- - - Updated - - -

    Isopropyl myristate (a fatty alcohol) is a good solvent that is miscible with water and oil. The dry down is loooong, but never feels oily to me....

  34. #34

    Default Re: Dissolving jojoba oil

    Sorry to be picky but Isopropyl Myristate is an ester which is insoluble in cold water. Widely used in cosmetics, it acts as a moisturiser although it is thought that it can cause an increase in blackheads. Also used to get rid of lice.

  35. #35

    Default Re: Dissolving jojoba oil

    Quote Originally Posted by mandaryn View Post

    Isopropyl myristate (a fatty alcohol) is a good solvent that is miscible with water and oil. The dry down is loooong, but never feels oily to me....
    I think perhaps youíre confusing isopropyl alcohol (aka Isopropanol) which is miscible with water, ethanol and most volatile oils but not fixed oils; with isopropyl myristate, which is absolutely not miscible with water but will mix successfully with most fixed oils and many (but not all) volatile ones. Both are very useful solvents but isopropanol is not much used in perfumery because it has a strong, if fleeting, scent.

    Also note that using a surfactant does not make broadly equal amounts of oil and water miscible as such, it causes micelles to form, which can be so tiny that the visual effect is the same, or they can be large enough to form an emulsion that is opaque or slightly cloudy: there are a lot of factors involved in determining exactly what happens. This can be important because emulsions can encourage bacterial growth (though not usually where a substantial amount of ethanol is involved). A further issue is that surfactants can, by their nature, disrupt the water-oil barrier in the skin, encouraging drying or even de-fatting. None of these problems mean that Polysorbate 80 cannot be used to help with solubility of a perfume, but it may well be necessary to add preservatives, such as a wide-spectrum anti-bacterial agent, for example.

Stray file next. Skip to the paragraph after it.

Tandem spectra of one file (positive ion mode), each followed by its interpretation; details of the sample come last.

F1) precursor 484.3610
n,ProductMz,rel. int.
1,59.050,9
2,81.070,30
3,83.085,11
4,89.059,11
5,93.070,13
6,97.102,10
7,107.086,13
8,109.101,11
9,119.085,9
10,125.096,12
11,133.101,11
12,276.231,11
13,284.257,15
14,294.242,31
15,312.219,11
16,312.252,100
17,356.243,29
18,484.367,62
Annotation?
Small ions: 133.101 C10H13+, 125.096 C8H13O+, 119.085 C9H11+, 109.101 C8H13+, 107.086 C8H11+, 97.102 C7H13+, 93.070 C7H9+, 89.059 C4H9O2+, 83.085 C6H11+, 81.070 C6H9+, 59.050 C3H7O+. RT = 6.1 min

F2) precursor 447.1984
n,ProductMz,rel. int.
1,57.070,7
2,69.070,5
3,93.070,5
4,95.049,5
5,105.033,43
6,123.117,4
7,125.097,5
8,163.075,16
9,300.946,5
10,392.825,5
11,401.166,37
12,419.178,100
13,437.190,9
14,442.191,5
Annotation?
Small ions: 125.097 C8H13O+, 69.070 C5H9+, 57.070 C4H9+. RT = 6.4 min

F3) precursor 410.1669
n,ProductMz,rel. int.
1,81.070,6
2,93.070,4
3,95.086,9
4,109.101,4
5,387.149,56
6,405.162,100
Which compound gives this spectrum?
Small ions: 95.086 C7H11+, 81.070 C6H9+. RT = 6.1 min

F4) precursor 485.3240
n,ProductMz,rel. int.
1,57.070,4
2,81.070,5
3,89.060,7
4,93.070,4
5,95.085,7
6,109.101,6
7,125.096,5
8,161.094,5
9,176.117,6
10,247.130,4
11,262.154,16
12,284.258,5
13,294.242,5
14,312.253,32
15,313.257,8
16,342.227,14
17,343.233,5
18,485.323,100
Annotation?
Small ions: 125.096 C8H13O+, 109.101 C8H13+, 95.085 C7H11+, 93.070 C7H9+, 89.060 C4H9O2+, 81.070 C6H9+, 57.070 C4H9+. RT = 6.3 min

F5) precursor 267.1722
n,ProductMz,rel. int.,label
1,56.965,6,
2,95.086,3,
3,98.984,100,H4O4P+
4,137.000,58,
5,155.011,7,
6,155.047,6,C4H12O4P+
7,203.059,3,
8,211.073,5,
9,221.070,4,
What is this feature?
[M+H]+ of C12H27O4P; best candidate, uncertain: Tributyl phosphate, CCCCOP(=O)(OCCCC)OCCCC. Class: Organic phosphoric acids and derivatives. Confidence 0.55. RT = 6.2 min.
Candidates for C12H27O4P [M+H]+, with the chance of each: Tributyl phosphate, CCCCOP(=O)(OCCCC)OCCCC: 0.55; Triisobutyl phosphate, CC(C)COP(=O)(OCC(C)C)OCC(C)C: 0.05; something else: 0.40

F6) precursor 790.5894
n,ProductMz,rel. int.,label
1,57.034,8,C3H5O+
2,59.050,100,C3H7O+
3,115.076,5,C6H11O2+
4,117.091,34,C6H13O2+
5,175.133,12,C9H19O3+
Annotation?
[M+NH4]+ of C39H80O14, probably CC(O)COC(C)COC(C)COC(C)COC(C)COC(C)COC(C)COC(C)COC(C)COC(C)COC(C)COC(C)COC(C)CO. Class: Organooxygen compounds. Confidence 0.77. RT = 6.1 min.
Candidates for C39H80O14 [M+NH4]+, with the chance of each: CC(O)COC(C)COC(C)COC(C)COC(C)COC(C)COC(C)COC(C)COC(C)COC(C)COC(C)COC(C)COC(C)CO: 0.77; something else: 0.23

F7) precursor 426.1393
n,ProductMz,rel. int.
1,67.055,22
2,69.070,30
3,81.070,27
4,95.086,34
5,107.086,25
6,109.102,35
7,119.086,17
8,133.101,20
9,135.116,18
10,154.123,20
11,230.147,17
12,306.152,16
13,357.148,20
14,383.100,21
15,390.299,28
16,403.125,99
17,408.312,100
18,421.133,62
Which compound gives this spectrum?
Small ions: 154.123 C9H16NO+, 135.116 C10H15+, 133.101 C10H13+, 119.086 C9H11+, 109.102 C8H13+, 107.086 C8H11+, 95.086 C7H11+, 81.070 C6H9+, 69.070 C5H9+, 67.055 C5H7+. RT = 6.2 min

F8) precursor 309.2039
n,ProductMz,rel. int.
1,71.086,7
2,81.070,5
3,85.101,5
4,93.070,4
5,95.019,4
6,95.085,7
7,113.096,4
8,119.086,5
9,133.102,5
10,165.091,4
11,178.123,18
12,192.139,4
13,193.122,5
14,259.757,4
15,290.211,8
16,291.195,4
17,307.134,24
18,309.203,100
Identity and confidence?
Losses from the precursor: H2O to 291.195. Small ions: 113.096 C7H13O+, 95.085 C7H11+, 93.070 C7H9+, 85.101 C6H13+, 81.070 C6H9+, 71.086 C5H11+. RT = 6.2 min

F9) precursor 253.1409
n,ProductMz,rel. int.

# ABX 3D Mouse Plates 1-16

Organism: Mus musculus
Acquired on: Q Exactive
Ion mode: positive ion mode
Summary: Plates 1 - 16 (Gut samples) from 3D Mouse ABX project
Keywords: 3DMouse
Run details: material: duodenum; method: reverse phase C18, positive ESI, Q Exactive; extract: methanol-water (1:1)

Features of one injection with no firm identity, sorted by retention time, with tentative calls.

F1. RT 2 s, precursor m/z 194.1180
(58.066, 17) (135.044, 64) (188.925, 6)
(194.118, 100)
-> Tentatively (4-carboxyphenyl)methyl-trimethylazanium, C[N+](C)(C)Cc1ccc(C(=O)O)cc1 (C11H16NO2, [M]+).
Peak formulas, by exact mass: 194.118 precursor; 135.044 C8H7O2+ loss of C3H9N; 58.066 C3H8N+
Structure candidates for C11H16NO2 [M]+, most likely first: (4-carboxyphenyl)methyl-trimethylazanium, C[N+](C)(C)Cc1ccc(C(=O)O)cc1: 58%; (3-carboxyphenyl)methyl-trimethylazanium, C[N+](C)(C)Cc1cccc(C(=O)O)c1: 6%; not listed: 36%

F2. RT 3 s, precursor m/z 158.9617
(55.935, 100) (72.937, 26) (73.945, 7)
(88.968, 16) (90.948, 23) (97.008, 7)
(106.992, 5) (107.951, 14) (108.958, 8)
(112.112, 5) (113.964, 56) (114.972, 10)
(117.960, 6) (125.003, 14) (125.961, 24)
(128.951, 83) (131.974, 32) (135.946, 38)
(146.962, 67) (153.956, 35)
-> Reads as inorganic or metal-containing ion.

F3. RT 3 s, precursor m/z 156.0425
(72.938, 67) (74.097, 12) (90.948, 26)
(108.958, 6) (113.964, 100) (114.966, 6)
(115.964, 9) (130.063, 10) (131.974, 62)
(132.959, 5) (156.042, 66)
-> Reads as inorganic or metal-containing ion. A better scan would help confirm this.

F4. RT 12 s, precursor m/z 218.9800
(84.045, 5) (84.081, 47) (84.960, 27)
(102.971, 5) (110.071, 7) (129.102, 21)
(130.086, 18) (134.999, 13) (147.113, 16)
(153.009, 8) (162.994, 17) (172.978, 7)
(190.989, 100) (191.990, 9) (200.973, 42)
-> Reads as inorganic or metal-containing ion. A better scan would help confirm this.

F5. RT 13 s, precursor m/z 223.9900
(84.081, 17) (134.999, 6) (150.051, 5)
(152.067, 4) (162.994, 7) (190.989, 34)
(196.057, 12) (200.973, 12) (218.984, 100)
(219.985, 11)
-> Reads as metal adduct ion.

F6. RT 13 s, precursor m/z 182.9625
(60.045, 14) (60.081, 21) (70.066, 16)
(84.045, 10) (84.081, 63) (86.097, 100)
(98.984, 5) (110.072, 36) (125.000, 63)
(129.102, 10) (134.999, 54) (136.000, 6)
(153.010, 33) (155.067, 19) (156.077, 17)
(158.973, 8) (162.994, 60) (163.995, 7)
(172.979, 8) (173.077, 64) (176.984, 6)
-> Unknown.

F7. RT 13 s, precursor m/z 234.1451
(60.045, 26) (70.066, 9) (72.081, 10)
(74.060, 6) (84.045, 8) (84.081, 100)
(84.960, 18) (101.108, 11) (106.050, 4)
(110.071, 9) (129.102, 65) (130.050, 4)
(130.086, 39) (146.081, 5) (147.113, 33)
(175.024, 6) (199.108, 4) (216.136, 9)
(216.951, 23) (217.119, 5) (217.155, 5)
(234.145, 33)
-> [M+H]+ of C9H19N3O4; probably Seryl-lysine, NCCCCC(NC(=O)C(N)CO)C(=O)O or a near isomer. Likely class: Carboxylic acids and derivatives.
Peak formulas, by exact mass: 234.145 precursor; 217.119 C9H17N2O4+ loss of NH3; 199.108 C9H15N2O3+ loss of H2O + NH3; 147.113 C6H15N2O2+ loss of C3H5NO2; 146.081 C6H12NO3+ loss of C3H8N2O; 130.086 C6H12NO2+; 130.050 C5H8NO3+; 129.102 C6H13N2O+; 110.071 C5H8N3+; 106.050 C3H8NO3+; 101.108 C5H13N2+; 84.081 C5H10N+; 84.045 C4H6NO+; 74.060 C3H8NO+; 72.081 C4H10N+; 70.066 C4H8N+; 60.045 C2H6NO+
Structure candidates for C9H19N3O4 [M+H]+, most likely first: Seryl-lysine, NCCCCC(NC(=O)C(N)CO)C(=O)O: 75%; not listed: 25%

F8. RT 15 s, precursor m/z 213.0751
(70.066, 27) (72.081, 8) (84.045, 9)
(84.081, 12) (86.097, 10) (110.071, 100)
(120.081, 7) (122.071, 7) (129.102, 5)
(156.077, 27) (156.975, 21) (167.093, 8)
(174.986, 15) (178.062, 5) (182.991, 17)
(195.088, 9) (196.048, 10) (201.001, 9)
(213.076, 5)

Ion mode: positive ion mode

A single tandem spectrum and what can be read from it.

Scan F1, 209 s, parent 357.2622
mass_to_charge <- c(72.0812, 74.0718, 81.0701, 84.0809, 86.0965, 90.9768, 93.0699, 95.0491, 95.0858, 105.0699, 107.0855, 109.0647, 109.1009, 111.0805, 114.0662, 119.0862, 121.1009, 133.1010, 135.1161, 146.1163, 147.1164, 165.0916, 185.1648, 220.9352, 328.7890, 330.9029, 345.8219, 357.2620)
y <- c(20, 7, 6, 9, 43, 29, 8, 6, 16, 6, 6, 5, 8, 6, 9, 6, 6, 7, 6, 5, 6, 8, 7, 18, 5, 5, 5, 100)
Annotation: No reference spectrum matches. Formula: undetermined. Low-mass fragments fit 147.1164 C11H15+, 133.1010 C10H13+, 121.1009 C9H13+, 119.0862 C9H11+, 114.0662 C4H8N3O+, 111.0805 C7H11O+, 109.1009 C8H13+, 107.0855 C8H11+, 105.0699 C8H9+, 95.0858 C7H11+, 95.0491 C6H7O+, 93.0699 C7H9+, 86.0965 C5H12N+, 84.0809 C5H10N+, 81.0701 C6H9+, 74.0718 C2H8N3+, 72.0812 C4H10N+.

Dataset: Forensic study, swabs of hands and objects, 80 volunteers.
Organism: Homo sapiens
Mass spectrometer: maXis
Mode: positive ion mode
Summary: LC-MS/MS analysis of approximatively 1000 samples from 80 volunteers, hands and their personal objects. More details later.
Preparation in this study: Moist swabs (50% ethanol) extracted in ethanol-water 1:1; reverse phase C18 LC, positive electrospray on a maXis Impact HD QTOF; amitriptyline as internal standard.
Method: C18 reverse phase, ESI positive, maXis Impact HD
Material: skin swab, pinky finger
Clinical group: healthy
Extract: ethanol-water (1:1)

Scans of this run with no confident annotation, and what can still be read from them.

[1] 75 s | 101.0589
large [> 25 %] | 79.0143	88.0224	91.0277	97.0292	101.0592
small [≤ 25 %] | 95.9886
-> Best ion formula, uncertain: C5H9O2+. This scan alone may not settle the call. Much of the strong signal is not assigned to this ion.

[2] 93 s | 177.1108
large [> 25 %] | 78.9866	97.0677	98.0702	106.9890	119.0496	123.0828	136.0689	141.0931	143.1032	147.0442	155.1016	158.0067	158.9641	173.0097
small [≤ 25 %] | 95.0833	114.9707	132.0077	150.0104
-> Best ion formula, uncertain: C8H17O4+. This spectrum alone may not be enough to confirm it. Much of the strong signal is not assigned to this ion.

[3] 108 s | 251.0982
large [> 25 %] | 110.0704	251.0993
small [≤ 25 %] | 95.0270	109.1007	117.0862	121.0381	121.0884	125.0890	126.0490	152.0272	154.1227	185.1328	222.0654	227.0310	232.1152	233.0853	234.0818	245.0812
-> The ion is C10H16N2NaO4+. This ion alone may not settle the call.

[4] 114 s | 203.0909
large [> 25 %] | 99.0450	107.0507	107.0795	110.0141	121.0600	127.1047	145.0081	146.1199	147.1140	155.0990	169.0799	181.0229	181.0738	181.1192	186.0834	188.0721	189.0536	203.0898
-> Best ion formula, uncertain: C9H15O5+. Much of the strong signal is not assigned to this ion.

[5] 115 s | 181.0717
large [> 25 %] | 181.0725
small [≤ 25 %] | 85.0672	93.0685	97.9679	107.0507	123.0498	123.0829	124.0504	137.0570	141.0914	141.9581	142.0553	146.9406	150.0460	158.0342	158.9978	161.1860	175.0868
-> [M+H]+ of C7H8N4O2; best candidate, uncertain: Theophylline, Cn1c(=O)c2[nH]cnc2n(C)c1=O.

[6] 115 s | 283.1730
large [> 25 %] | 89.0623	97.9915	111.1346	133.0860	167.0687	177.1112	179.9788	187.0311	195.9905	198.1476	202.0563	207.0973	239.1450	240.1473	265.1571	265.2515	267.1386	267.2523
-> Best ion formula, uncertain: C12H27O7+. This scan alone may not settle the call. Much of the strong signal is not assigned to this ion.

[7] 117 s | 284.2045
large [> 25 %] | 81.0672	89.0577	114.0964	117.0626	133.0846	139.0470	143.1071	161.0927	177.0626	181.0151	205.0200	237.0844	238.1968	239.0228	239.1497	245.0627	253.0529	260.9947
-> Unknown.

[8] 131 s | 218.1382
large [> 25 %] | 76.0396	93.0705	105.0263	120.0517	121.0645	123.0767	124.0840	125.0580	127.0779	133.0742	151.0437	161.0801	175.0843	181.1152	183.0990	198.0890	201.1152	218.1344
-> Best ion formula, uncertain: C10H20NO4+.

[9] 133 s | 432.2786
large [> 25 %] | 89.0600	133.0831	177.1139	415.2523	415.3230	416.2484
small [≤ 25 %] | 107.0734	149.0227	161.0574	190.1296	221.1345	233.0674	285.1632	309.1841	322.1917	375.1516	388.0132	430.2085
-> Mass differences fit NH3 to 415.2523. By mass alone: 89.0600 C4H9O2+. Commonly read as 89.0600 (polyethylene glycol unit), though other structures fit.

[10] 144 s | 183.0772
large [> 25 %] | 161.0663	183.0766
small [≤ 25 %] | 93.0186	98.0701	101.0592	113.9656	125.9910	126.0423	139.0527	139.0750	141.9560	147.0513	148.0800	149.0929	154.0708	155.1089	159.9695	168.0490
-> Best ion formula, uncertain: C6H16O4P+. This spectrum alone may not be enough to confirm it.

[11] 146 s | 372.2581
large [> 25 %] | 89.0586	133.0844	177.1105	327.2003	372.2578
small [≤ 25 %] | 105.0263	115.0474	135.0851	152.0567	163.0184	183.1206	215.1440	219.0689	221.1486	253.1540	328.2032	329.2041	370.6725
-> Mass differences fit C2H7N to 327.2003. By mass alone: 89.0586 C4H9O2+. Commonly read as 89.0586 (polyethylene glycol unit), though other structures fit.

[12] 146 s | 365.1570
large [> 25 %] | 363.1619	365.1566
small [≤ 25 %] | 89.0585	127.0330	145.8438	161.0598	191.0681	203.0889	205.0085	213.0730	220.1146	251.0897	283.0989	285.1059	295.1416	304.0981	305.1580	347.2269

It is also worth noting that it does not follow that because something is safe to eat it is safe to put on your skin (or that because something is safe to put on your skin it is safe to eat): many materials that are permitted in foods are restricted or prohibited in cosmetics and vice-versa. Polysorbate 80 is, I believe, permitted in both in most administrations.

    This whole area is quite complex: it is in my view a great deal simpler to choose to make your perfume either in an oil base or an ethanol base and not attempt to mix the two.